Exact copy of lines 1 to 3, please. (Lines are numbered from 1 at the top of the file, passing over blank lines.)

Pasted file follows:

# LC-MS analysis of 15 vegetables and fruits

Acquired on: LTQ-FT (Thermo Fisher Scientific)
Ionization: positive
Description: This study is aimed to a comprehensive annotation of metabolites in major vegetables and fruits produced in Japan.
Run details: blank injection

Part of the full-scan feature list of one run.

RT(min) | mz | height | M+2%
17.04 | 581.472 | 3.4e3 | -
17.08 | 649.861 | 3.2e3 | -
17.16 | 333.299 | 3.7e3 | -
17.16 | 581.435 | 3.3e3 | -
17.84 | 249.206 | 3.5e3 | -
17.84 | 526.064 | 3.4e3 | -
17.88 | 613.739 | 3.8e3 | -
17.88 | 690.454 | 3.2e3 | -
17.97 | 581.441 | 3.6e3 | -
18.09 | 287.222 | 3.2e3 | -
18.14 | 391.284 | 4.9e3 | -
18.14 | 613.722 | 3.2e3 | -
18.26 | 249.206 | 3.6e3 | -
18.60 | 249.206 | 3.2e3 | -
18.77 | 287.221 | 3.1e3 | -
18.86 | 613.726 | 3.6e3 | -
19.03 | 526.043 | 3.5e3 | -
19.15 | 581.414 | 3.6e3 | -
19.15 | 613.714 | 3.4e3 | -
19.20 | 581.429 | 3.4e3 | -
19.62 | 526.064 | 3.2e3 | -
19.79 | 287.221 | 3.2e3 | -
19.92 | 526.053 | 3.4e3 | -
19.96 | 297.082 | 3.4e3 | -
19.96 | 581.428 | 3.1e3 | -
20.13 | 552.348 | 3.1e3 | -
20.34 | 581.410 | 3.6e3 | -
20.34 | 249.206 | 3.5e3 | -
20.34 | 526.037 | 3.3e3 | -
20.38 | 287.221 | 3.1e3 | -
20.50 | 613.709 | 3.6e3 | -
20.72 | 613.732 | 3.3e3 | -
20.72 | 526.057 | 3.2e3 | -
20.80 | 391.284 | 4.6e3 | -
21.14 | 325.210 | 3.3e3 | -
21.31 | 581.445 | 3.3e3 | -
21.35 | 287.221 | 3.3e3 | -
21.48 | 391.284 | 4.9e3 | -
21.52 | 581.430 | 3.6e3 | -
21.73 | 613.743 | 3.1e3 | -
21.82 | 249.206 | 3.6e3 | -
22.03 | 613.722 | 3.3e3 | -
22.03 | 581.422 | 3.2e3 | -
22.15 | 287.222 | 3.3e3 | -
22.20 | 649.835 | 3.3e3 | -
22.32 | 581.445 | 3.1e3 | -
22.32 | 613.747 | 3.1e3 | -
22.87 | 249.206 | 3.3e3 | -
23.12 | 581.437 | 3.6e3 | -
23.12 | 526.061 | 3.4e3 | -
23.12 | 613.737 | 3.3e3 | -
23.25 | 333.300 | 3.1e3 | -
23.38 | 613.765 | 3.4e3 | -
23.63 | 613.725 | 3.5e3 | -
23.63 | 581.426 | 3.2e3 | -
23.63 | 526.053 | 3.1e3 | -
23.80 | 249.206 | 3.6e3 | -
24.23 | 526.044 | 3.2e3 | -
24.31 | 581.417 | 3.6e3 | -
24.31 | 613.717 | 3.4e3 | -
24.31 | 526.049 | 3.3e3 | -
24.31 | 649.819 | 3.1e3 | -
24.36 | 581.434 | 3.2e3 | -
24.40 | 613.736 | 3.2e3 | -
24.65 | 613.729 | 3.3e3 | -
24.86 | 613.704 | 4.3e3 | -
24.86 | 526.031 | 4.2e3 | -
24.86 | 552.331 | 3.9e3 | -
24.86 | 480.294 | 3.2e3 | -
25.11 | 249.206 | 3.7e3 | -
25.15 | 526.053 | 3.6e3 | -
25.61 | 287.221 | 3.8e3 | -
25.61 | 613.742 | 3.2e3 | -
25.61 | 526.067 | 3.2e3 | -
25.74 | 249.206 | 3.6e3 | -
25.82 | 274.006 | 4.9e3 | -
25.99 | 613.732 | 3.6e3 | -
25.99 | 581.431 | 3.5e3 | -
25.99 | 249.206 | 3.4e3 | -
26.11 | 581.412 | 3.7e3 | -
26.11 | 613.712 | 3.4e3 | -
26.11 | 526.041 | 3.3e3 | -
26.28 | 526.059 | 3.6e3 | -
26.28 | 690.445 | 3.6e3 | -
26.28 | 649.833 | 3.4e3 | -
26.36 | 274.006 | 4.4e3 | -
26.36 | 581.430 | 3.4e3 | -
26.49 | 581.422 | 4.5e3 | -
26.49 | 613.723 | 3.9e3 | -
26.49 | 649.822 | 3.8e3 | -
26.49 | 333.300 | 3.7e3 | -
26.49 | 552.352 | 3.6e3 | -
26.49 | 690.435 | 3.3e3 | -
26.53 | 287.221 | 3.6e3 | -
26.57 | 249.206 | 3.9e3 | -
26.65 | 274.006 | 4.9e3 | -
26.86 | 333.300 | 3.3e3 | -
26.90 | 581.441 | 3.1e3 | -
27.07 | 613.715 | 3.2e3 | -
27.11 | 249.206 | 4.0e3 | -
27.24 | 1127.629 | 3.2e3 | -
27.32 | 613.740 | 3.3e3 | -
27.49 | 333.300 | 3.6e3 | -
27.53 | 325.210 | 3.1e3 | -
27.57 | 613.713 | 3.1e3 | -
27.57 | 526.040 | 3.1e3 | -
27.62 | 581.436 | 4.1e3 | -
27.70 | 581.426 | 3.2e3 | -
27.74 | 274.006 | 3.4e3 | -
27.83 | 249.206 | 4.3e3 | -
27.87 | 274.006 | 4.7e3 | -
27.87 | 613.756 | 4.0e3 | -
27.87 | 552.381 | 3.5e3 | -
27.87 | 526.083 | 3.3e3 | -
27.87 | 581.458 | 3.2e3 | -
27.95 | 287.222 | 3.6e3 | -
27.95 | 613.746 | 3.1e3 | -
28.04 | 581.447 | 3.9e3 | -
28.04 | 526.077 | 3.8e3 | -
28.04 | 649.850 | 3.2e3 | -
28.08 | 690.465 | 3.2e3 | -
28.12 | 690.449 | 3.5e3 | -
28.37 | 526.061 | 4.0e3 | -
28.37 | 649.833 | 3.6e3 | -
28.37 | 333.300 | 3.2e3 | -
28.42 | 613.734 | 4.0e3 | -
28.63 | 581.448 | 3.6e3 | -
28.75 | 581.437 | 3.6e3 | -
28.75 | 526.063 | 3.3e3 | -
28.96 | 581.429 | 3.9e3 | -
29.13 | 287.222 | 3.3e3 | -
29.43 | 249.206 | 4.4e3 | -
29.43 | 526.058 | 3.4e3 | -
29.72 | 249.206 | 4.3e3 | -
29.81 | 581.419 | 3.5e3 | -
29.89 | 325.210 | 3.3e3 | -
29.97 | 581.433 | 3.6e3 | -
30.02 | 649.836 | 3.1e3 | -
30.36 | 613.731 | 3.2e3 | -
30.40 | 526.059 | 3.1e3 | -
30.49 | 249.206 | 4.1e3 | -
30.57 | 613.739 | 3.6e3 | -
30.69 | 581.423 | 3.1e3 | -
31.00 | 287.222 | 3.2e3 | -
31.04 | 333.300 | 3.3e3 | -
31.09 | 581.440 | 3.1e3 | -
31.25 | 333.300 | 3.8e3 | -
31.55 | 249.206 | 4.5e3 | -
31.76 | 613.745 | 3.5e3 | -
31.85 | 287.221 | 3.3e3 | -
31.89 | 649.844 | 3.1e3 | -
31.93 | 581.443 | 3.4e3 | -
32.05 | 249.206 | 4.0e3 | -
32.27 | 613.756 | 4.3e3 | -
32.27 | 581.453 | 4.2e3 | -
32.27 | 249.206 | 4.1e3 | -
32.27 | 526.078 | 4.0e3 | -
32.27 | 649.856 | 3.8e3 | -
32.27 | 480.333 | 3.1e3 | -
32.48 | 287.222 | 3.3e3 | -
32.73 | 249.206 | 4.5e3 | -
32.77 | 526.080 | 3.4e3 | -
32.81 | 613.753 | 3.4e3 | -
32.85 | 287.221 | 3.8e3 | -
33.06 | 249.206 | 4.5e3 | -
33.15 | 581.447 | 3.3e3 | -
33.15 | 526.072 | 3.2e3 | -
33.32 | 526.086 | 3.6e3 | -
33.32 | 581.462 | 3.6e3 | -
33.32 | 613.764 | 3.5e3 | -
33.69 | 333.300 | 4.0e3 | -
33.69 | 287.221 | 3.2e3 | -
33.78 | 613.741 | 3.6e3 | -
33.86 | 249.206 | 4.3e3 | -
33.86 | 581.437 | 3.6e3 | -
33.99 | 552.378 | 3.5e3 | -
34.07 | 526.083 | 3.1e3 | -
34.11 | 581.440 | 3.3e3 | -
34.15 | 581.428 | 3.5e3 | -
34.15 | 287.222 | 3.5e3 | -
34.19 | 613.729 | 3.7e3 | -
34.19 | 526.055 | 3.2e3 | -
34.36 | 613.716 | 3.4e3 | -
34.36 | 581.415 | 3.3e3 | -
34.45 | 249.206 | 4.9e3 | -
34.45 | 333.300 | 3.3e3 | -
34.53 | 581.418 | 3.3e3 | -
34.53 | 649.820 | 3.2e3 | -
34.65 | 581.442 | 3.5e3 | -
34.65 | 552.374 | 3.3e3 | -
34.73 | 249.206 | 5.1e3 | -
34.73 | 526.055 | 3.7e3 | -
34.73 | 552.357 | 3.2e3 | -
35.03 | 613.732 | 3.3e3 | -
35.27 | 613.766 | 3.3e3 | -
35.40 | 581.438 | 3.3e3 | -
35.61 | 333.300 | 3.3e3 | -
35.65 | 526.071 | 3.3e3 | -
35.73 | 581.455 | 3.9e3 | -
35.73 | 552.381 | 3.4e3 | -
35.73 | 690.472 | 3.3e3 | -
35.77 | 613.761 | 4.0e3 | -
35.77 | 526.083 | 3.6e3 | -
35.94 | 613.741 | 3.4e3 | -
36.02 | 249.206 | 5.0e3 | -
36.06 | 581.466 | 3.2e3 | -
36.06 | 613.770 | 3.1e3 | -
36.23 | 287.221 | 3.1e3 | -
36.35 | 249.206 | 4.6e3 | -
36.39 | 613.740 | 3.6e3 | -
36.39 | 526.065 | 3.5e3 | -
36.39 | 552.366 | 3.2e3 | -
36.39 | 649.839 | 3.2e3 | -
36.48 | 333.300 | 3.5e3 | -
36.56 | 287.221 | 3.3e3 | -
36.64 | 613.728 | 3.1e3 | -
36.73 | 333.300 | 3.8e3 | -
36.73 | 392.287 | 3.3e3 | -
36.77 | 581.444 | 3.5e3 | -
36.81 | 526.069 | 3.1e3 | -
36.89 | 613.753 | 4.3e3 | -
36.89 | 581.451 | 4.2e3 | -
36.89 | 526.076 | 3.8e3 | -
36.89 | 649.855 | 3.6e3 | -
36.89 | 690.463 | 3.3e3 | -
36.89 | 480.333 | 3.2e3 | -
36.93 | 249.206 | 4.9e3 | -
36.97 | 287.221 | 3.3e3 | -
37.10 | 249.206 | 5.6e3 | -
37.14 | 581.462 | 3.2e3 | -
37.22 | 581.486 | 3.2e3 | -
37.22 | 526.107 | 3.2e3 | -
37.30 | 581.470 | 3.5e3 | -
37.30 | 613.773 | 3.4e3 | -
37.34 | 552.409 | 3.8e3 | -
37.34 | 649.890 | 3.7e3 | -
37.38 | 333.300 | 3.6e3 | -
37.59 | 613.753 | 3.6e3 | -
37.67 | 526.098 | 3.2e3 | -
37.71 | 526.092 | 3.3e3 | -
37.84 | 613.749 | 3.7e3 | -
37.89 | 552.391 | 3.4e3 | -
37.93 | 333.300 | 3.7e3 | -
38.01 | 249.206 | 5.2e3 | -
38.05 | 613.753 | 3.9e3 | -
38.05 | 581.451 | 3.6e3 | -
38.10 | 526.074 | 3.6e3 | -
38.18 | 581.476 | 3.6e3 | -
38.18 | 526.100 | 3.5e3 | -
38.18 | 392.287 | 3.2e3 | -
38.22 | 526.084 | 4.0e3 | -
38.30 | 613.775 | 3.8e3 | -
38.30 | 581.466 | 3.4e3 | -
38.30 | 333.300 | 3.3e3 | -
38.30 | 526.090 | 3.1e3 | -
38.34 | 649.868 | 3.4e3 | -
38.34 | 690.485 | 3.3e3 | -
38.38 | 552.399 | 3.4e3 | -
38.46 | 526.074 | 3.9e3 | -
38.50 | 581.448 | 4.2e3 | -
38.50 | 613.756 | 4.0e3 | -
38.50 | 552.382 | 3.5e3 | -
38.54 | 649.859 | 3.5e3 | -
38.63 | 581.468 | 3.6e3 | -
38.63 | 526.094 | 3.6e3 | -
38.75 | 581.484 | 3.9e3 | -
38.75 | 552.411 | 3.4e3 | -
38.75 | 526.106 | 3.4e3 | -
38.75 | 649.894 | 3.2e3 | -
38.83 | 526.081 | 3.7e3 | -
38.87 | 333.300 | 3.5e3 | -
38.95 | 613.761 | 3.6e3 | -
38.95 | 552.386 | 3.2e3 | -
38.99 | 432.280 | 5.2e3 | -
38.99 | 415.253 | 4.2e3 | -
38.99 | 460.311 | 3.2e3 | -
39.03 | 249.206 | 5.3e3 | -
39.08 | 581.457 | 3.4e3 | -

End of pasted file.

# LC-MS analysis of 15 vegetables and fruits

Acquired on: LTQ-FT (Thermo Fisher Scientific)
Ionization: positive